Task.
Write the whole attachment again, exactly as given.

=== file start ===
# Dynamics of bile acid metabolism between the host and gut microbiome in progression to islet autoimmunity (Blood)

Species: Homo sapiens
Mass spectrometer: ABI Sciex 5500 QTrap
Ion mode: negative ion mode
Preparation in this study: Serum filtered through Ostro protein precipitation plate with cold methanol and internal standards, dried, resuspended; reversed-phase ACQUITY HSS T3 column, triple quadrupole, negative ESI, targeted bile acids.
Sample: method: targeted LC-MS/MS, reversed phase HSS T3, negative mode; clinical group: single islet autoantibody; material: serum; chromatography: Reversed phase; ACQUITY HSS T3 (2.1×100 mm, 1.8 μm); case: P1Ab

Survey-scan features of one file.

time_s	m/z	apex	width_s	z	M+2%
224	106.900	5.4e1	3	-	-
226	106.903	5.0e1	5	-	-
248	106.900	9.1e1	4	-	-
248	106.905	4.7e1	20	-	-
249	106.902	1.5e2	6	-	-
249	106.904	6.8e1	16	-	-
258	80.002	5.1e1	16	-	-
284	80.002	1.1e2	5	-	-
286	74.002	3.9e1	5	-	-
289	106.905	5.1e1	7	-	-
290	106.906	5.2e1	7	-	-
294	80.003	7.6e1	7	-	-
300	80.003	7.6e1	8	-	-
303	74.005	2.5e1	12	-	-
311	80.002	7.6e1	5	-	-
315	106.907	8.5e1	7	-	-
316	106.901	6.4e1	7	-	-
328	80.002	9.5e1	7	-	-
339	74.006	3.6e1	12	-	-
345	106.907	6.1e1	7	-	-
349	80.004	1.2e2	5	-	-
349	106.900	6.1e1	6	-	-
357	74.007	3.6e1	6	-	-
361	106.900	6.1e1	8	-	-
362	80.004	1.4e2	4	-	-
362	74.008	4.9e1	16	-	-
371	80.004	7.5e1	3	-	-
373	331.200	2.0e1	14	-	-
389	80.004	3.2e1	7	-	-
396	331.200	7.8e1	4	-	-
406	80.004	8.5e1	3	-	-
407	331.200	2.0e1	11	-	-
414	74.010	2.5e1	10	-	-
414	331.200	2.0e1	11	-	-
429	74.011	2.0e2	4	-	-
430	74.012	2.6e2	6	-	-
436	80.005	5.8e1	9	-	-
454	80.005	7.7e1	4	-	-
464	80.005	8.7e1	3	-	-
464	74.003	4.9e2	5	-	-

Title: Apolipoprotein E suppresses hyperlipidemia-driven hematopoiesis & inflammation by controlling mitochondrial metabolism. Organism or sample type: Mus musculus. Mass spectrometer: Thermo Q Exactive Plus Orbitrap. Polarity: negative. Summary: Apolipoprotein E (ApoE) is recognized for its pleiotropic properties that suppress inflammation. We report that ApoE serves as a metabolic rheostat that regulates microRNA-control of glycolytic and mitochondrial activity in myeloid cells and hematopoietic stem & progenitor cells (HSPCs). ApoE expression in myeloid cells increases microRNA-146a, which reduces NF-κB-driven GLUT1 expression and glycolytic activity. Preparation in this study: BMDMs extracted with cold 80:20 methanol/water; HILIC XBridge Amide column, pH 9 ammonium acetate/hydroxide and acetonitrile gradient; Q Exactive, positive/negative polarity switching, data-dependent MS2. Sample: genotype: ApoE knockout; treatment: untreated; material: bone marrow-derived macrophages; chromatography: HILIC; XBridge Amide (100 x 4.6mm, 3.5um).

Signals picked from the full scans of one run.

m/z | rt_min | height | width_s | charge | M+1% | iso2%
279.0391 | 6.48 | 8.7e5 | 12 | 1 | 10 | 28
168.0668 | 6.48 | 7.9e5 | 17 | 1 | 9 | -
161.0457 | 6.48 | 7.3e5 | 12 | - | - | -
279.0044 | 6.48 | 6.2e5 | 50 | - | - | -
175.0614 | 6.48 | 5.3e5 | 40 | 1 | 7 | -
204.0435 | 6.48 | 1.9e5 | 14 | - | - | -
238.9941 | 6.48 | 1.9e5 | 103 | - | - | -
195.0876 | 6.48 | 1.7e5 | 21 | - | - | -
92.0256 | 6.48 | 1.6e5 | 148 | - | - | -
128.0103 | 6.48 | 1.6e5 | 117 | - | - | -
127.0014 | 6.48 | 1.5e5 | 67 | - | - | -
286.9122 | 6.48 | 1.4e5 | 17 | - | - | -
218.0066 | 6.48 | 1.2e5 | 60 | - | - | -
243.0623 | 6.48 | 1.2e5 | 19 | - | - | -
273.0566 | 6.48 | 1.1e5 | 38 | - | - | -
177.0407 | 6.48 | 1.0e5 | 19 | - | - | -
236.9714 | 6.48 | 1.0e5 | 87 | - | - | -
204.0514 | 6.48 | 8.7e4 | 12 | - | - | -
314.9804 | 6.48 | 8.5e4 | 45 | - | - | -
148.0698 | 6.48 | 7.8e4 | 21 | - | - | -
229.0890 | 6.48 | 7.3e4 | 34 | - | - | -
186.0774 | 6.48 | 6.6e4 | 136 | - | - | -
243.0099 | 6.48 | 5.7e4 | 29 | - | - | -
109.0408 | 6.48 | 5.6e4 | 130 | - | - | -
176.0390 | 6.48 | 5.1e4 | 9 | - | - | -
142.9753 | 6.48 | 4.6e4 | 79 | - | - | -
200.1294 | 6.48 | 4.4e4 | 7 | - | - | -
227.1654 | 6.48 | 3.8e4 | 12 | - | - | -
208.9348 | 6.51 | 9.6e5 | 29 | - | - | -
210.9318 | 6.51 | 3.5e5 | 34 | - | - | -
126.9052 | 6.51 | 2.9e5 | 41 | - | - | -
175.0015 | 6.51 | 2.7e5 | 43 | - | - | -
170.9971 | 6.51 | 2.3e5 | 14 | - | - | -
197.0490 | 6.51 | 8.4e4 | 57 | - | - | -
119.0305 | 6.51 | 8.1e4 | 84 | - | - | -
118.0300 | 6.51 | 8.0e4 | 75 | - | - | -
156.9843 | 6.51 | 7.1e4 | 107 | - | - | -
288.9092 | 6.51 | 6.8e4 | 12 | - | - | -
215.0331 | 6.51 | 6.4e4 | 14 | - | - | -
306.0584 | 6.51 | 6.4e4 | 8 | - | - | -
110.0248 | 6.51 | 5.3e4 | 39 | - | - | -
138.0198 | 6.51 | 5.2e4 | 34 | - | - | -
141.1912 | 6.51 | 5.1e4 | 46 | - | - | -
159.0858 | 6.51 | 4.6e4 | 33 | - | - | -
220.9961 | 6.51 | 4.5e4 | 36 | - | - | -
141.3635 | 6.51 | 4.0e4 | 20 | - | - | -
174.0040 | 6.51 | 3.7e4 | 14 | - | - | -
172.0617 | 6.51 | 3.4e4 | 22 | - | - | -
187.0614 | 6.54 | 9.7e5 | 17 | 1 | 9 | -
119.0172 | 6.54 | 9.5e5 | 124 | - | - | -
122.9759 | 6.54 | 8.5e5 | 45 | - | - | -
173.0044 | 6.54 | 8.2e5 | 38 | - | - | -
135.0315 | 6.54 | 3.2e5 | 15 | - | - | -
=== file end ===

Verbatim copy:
# Dynamics of bile acid metabolism between the host and gut microbiome in progression to islet autoimmunity (Blood)

Species: Homo sapiens
Mass spectrometer: ABI Sciex 5500 QTrap
Ion mode: negative ion mode
Preparation in this study: Serum filtered through Ostro protein precipitation plate with cold methanol and internal standards, dried, resuspended; reversed-phase ACQUITY HSS T3 column, triple quadrupole, negative ESI, targeted bile acids.
Sample: method: targeted LC-MS/MS, reversed phase HSS T3, negative mode; clinical group: single islet autoantibody; material: serum; chromatography: Reversed phase; ACQUITY HSS T3 (2.1×100 mm, 1.8 μm); case: P1Ab

Survey-scan features of one file.

time_s	m/z	apex	width_s	z	M+2%
224	106.900	5.4e1	3	-	-
226	106.903	5.0e1	5	-	-
248	106.900	9.1e1	4	-	-
248	106.905	4.7e1	20	-	-
249	106.902	1.5e2	6	-	-
249	106.904	6.8e1	16	-	-
258	80.002	5.1e1	16	-	-
284	80.002	1.1e2	5	-	-
286	74.002	3.9e1	5	-	-
289	106.905	5.1e1	7	-	-
290	106.906	5.2e1	7	-	-
294	80.003	7.6e1	7	-	-
300	80.003	7.6e1	8	-	-
303	74.005	2.5e1	12	-	-
311	80.002	7.6e1	5	-	-
315	106.907	8.5e1	7	-	-
316	106.901	6.4e1	7	-	-
328	80.002	9.5e1	7	-	-
339	74.006	3.6e1	12	-	-
345	106.907	6.1e1	7	-	-
349	80.004	1.2e2	5	-	-
349	106.900	6.1e1	6	-	-
357	74.007	3.6e1	6	-	-
361	106.900	6.1e1	8	-	-
362	80.004	1.4e2	4	-	-
362	74.008	4.9e1	16	-	-
371	80.004	7.5e1	3	-	-
373	331.200	2.0e1	14	-	-
389	80.004	3.2e1	7	-	-
396	331.200	7.8e1	4	-	-
406	80.004	8.5e1	3	-	-
407	331.200	2.0e1	11	-	-
414	74.010	2.5e1	10	-	-
414	331.200	2.0e1	11	-	-
429	74.011	2.0e2	4	-	-
430	74.012	2.6e2	6	-	-
436	80.005	5.8e1	9	-	-
454	80.005	7.7e1	4	-	-
464	80.005	8.7e1	3	-	-
464	74.003	4.9e2	5	-	-

Title: Apolipoprotein E suppresses hyperlipidemia-driven hematopoiesis & inflammation by controlling mitochondrial metabolism. Organism or sample type: Mus musculus. Mass spectrometer: Thermo Q Exactive Plus Orbitrap. Polarity: negative. Summary: Apolipoprotein E (ApoE) is recognized for its pleiotropic properties that suppress inflammation. We report that ApoE serves as a metabolic rheostat that regulates microRNA-control of glycolytic and mitochondrial activity in myeloid cells and hematopoietic stem & progenitor cells (HSPCs). ApoE expression in myeloid cells increases microRNA-146a, which reduces NF-κB-driven GLUT1 expression and glycolytic activity. Preparation in this study: BMDMs extracted with cold 80:20 methanol/water; HILIC XBridge Amide column, pH 9 ammonium acetate/hydroxide and acetonitrile gradient; Q Exactive, positive/negative polarity switching, data-dependent MS2. Sample: genotype: ApoE knockout; treatment: untreated; material: bone marrow-derived macrophages; chromatography: HILIC; XBridge Amide (100 x 4.6mm, 3.5um).

Signals picked from the full scans of one run.

m/z | rt_min | height | width_s | charge | M+1% | iso2%
279.0391 | 6.48 | 8.7e5 | 12 | 1 | 10 | 28
168.0668 | 6.48 | 7.9e5 | 17 | 1 | 9 | -
161.0457 | 6.48 | 7.3e5 | 12 | - | - | -
279.0044 | 6.48 | 6.2e5 | 50 | - | - | -
175.0614 | 6.48 | 5.3e5 | 40 | 1 | 7 | -
204.0435 | 6.48 | 1.9e5 | 14 | - | - | -
238.9941 | 6.48 | 1.9e5 | 103 | - | - | -
195.0876 | 6.48 | 1.7e5 | 21 | - | - | -
92.0256 | 6.48 | 1.6e5 | 148 | - | - | -
128.0103 | 6.48 | 1.6e5 | 117 | - | - | -
127.0014 | 6.48 | 1.5e5 | 67 | - | - | -
286.9122 | 6.48 | 1.4e5 | 17 | - | - | -
218.0066 | 6.48 | 1.2e5 | 60 | - | - | -
243.0623 | 6.48 | 1.2e5 | 19 | - | - | -
273.0566 | 6.48 | 1.1e5 | 38 | - | - | -
177.0407 | 6.48 | 1.0e5 | 19 | - | - | -
236.9714 | 6.48 | 1.0e5 | 87 | - | - | -
204.0514 | 6.48 | 8.7e4 | 12 | - | - | -
314.9804 | 6.48 | 8.5e4 | 45 | - | - | -
148.0698 | 6.48 | 7.8e4 | 21 | - | - | -
229.0890 | 6.48 | 7.3e4 | 34 | - | - | -
186.0774 | 6.48 | 6.6e4 | 136 | - | - | -
243.0099 | 6.48 | 5.7e4 | 29 | - | - | -
109.0408 | 6.48 | 5.6e4 | 130 | - | - | -
176.0390 | 6.48 | 5.1e4 | 9 | - | - | -
142.9753 | 6.48 | 4.6e4 | 79 | - | - | -
200.1294 | 6.48 | 4.4e4 | 7 | - | - | -
227.1654 | 6.48 | 3.8e4 | 12 | - | - | -
208.9348 | 6.51 | 9.6e5 | 29 | - | - | -
210.9318 | 6.51 | 3.5e5 | 34 | - | - | -
126.9052 | 6.51 | 2.9e5 | 41 | - | - | -
175.0015 | 6.51 | 2.7e5 | 43 | - | - | -
170.9971 | 6.51 | 2.3e5 | 14 | - | - | -
197.0490 | 6.51 | 8.4e4 | 57 | - | - | -
119.0305 | 6.51 | 8.1e4 | 84 | - | - | -
118.0300 | 6.51 | 8.0e4 | 75 | - | - | -
156.9843 | 6.51 | 7.1e4 | 107 | - | - | -
288.9092 | 6.51 | 6.8e4 | 12 | - | - | -
215.0331 | 6.51 | 6.4e4 | 14 | - | - | -
306.0584 | 6.51 | 6.4e4 | 8 | - | - | -
110.0248 | 6.51 | 5.3e4 | 39 | - | - | -
138.0198 | 6.51 | 5.2e4 | 34 | - | - | -
141.1912 | 6.51 | 5.1e4 | 46 | - | - | -
159.0858 | 6.51 | 4.6e4 | 33 | - | - | -
220.9961 | 6.51 | 4.5e4 | 36 | - | - | -
141.3635 | 6.51 | 4.0e4 | 20 | - | - | -
174.0040 | 6.51 | 3.7e4 | 14 | - | - | -
172.0617 | 6.51 | 3.4e4 | 22 | - | - | -
187.0614 | 6.54 | 9.7e5 | 17 | 1 | 9 | -
119.0172 | 6.54 | 9.5e5 | 124 | - | - | -
122.9759 | 6.54 | 8.5e5 | 45 | - | - | -
173.0044 | 6.54 | 8.2e5 | 38 | - | - | -
135.0315 | 6.54 | 3.2e5 | 15 | - | - | -